The July 22nd, 2016 Debacle

The Register reported on July 22nd, 2016 that VMware has advised users of its NSX network virtualization not to upgrade it to the version 6.2.3 released in early June. A vulnerability (CVE-2016-2079) was addressed by the update that allowed remote attackers to obtain sensitive information.

In an article, Knowledge Base explained the problem as a traffic disruption that may be encountered upon a vMotion operation on compute virtual machines followed by changes to configuration of the Global Address Sets in the SG referenced for that virtual machine. The problem stemmed from the introduction of a new Global Address set, called Addrset which if upgraded to 6.2.3 would continue to refer to the old local copy of Addrset and ignore new updates in the Global Addrset.

There was some good news in the form of VMware's explanation of a workaround, but despite the existence of that fix, Virtzilla's still advised that customers using Distributed Firewall and Security Groups must not install or upgrade to NSX for vSphere (NSX-V) 6.2.3.

The Future: An overlay between in-house servers and AWS

It’s quite simple architecturally! VMware have an agent running in the AWS instance that fulfills the same function a vSwitch does for on-premises deployments. The issue that the organization is encountering is Amazon doesn't have any API where a virtual switch at the hypervisor level could be inserted by VMware, thus operations inside the guest operating system could not be run.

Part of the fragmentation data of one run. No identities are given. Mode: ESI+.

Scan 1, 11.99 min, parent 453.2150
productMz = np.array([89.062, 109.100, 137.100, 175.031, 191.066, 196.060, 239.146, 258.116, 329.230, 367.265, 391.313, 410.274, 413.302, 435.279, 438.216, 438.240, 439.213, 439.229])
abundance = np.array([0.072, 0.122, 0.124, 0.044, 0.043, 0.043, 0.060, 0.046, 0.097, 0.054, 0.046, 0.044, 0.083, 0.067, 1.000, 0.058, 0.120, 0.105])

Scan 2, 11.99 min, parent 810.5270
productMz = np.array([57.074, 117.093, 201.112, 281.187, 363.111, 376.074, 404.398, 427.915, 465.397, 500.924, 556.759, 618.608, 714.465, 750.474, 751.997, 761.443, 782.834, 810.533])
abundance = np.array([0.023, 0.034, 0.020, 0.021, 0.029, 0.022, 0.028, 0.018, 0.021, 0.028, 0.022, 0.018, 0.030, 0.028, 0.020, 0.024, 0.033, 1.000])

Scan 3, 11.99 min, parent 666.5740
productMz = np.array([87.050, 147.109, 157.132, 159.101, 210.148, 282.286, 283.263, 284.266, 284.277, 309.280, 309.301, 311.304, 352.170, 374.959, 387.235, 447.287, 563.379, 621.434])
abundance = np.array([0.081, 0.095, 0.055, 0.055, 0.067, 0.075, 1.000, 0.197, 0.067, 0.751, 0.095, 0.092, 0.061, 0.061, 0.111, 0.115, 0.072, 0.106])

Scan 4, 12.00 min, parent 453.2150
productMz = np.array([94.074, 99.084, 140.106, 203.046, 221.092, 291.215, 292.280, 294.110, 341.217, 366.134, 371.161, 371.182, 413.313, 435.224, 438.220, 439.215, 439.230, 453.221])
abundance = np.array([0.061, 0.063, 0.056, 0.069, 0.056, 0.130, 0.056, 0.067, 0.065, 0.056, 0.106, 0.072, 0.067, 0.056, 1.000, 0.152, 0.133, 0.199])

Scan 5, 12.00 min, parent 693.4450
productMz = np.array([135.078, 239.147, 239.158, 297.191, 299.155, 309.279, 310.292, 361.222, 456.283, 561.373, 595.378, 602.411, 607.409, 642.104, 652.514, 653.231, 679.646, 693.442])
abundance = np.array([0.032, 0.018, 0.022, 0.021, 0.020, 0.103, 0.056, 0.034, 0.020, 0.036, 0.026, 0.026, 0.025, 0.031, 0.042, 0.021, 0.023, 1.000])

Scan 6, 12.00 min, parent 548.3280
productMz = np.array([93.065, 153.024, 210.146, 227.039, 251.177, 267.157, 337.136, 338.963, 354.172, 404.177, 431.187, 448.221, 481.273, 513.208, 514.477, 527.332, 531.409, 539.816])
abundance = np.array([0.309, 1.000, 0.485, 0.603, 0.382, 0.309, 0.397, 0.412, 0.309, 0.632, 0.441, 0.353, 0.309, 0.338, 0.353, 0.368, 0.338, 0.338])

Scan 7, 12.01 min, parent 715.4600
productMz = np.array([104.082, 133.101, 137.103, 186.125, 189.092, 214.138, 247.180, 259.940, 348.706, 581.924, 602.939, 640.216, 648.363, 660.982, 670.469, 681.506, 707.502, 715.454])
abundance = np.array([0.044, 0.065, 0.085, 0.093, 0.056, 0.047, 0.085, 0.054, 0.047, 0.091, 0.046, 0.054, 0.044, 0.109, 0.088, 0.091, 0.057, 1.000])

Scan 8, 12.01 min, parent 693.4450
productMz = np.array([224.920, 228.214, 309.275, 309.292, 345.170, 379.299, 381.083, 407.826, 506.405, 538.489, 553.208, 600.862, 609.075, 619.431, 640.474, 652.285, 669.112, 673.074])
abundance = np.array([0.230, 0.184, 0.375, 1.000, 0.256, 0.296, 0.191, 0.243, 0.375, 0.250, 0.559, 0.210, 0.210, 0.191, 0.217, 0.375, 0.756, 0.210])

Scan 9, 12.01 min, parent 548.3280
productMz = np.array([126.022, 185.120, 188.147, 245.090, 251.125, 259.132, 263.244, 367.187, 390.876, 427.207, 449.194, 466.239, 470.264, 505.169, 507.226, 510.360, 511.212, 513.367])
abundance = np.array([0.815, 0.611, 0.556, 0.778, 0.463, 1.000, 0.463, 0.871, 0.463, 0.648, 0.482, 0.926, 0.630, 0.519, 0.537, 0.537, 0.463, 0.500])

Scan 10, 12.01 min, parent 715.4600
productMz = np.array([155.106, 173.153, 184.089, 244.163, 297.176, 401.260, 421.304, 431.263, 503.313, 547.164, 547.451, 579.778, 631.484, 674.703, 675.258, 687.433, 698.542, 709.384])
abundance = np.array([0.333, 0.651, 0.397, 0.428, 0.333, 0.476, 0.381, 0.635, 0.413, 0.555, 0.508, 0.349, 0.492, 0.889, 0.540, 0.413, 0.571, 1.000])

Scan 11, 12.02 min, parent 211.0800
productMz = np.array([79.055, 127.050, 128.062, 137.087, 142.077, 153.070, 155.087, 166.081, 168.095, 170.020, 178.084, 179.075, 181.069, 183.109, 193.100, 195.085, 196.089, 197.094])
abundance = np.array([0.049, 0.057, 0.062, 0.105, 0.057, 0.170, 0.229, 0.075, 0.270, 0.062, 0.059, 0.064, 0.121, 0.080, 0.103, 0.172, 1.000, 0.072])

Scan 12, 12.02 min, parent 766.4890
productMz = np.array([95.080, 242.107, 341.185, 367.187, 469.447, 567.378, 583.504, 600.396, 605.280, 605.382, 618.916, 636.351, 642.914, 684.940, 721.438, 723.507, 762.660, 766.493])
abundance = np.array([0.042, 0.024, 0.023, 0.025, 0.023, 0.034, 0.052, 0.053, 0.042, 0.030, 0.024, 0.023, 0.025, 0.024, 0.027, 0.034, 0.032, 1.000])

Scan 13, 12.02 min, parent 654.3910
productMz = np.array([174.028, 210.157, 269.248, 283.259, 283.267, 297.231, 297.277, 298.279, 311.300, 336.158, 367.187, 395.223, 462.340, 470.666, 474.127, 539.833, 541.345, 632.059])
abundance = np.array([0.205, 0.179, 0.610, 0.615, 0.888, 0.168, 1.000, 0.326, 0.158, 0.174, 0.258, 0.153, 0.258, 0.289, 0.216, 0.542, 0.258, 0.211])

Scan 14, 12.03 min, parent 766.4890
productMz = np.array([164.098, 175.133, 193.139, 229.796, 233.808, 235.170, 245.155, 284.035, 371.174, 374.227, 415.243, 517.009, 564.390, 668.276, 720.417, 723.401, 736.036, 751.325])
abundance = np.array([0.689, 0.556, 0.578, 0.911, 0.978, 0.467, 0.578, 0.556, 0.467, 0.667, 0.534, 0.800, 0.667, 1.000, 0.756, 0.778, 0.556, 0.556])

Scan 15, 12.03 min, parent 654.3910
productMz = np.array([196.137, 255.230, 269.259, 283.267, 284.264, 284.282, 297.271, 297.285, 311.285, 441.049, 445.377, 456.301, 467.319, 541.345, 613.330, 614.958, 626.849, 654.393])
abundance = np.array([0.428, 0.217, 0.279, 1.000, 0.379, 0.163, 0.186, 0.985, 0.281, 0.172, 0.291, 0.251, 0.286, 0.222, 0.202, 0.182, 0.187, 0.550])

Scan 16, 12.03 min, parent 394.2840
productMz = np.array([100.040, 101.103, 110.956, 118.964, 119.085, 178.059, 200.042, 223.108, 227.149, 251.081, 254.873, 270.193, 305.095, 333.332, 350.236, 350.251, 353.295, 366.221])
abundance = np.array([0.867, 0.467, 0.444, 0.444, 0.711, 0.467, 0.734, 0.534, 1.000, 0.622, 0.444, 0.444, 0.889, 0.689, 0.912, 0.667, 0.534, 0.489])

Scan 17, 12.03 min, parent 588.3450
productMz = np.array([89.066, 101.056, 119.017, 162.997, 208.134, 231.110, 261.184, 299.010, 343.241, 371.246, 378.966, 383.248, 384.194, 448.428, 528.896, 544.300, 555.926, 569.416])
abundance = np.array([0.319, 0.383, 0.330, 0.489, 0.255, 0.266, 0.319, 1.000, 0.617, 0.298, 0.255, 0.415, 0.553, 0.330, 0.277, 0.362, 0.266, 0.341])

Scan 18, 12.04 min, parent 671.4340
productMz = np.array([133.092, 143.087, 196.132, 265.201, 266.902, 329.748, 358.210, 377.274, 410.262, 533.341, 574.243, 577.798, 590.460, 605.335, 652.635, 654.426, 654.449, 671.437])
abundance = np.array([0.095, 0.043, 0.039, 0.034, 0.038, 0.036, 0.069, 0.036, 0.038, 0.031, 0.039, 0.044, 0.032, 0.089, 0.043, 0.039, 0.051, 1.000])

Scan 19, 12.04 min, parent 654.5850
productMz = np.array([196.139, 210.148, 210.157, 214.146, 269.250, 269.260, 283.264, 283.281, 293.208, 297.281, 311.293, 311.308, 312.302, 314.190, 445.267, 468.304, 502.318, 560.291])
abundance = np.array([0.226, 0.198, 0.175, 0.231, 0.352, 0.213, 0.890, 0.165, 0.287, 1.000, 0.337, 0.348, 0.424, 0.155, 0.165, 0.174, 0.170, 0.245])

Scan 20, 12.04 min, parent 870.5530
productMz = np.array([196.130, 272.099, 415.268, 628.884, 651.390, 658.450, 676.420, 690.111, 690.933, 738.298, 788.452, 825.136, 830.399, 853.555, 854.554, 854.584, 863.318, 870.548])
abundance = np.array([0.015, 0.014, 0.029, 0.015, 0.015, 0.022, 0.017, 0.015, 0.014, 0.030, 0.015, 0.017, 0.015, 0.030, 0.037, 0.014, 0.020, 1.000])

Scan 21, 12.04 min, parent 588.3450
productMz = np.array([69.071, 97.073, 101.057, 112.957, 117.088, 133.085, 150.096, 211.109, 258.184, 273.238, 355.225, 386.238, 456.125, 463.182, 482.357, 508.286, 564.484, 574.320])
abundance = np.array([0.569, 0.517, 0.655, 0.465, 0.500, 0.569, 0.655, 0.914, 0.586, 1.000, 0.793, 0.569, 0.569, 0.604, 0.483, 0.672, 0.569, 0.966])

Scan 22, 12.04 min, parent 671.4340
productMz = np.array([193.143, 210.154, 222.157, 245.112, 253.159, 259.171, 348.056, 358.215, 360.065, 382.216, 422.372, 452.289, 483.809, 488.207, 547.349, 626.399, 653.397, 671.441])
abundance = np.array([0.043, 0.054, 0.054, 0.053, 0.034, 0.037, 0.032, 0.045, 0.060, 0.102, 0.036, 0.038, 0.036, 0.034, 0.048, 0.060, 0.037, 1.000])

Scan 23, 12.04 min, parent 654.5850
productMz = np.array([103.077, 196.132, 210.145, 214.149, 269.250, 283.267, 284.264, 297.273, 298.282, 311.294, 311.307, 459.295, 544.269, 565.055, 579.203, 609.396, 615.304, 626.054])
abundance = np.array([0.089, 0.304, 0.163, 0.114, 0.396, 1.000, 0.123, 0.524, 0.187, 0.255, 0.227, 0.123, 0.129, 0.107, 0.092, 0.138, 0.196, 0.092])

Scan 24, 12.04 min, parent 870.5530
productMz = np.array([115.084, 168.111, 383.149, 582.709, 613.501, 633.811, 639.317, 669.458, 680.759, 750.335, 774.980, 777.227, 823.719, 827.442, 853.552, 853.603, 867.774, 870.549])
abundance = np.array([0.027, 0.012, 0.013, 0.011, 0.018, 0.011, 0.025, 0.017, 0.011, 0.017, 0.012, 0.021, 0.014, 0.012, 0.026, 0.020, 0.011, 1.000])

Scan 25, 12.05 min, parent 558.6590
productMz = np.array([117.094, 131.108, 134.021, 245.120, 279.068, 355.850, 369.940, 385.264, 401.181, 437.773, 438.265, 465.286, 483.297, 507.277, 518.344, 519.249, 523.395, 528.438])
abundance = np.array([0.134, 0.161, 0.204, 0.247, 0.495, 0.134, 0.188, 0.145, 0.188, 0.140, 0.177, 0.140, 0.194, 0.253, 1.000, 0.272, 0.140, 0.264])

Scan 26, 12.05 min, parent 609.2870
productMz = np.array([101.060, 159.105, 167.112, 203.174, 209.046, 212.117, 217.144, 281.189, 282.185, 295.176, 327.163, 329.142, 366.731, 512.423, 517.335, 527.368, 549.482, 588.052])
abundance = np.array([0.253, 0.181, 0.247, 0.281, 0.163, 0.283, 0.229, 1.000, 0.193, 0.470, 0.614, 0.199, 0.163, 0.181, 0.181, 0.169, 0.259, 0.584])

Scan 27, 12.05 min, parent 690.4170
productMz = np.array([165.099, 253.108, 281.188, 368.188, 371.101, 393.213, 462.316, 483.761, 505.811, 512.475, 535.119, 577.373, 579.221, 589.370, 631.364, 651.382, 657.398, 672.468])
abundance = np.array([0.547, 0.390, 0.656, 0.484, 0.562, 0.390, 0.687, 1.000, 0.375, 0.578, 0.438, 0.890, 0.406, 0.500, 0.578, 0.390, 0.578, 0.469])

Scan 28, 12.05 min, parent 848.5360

“It's kind of funny, initially within VMware there was a lot of consternation, a lot of people saying that's not how we do things, we work at the hypervisor level. But once the engineers started looking at it, you can essentially deliver the same functionality and the same security level with a small difference by running inside the guest. To me this is an important part of what we're going to do in the future,” mentions Appenzeller.

This hybrid cloud networking application is quite important to the future of NSX as this will enable VMware to provision compute capacity on demand anywhere in the world using an Opex model, which Appenzeller feels is incredibly compelling. Appenzeller informs, “In the past, networking was about getting a packet from one place in your data center to another. Today, managing IP connectivity is the least of your problems. The real challenge today is to segregate these networks, firewall these networks, manage compliance and keep them secure from attackers.”


VMware held a virtual monopoly on the market, from the early days of x86 virtualization. But over time they have fallen to less than 60 percent. With other options such as Hyper-V, KVM and Xen, expectations are that VMware’s share will continue a gradual downward slope, probably ending up in the 40-50 percent range.

VMware is a well-known and respected name among server administrators but it must win over a new audience of network and security professionals.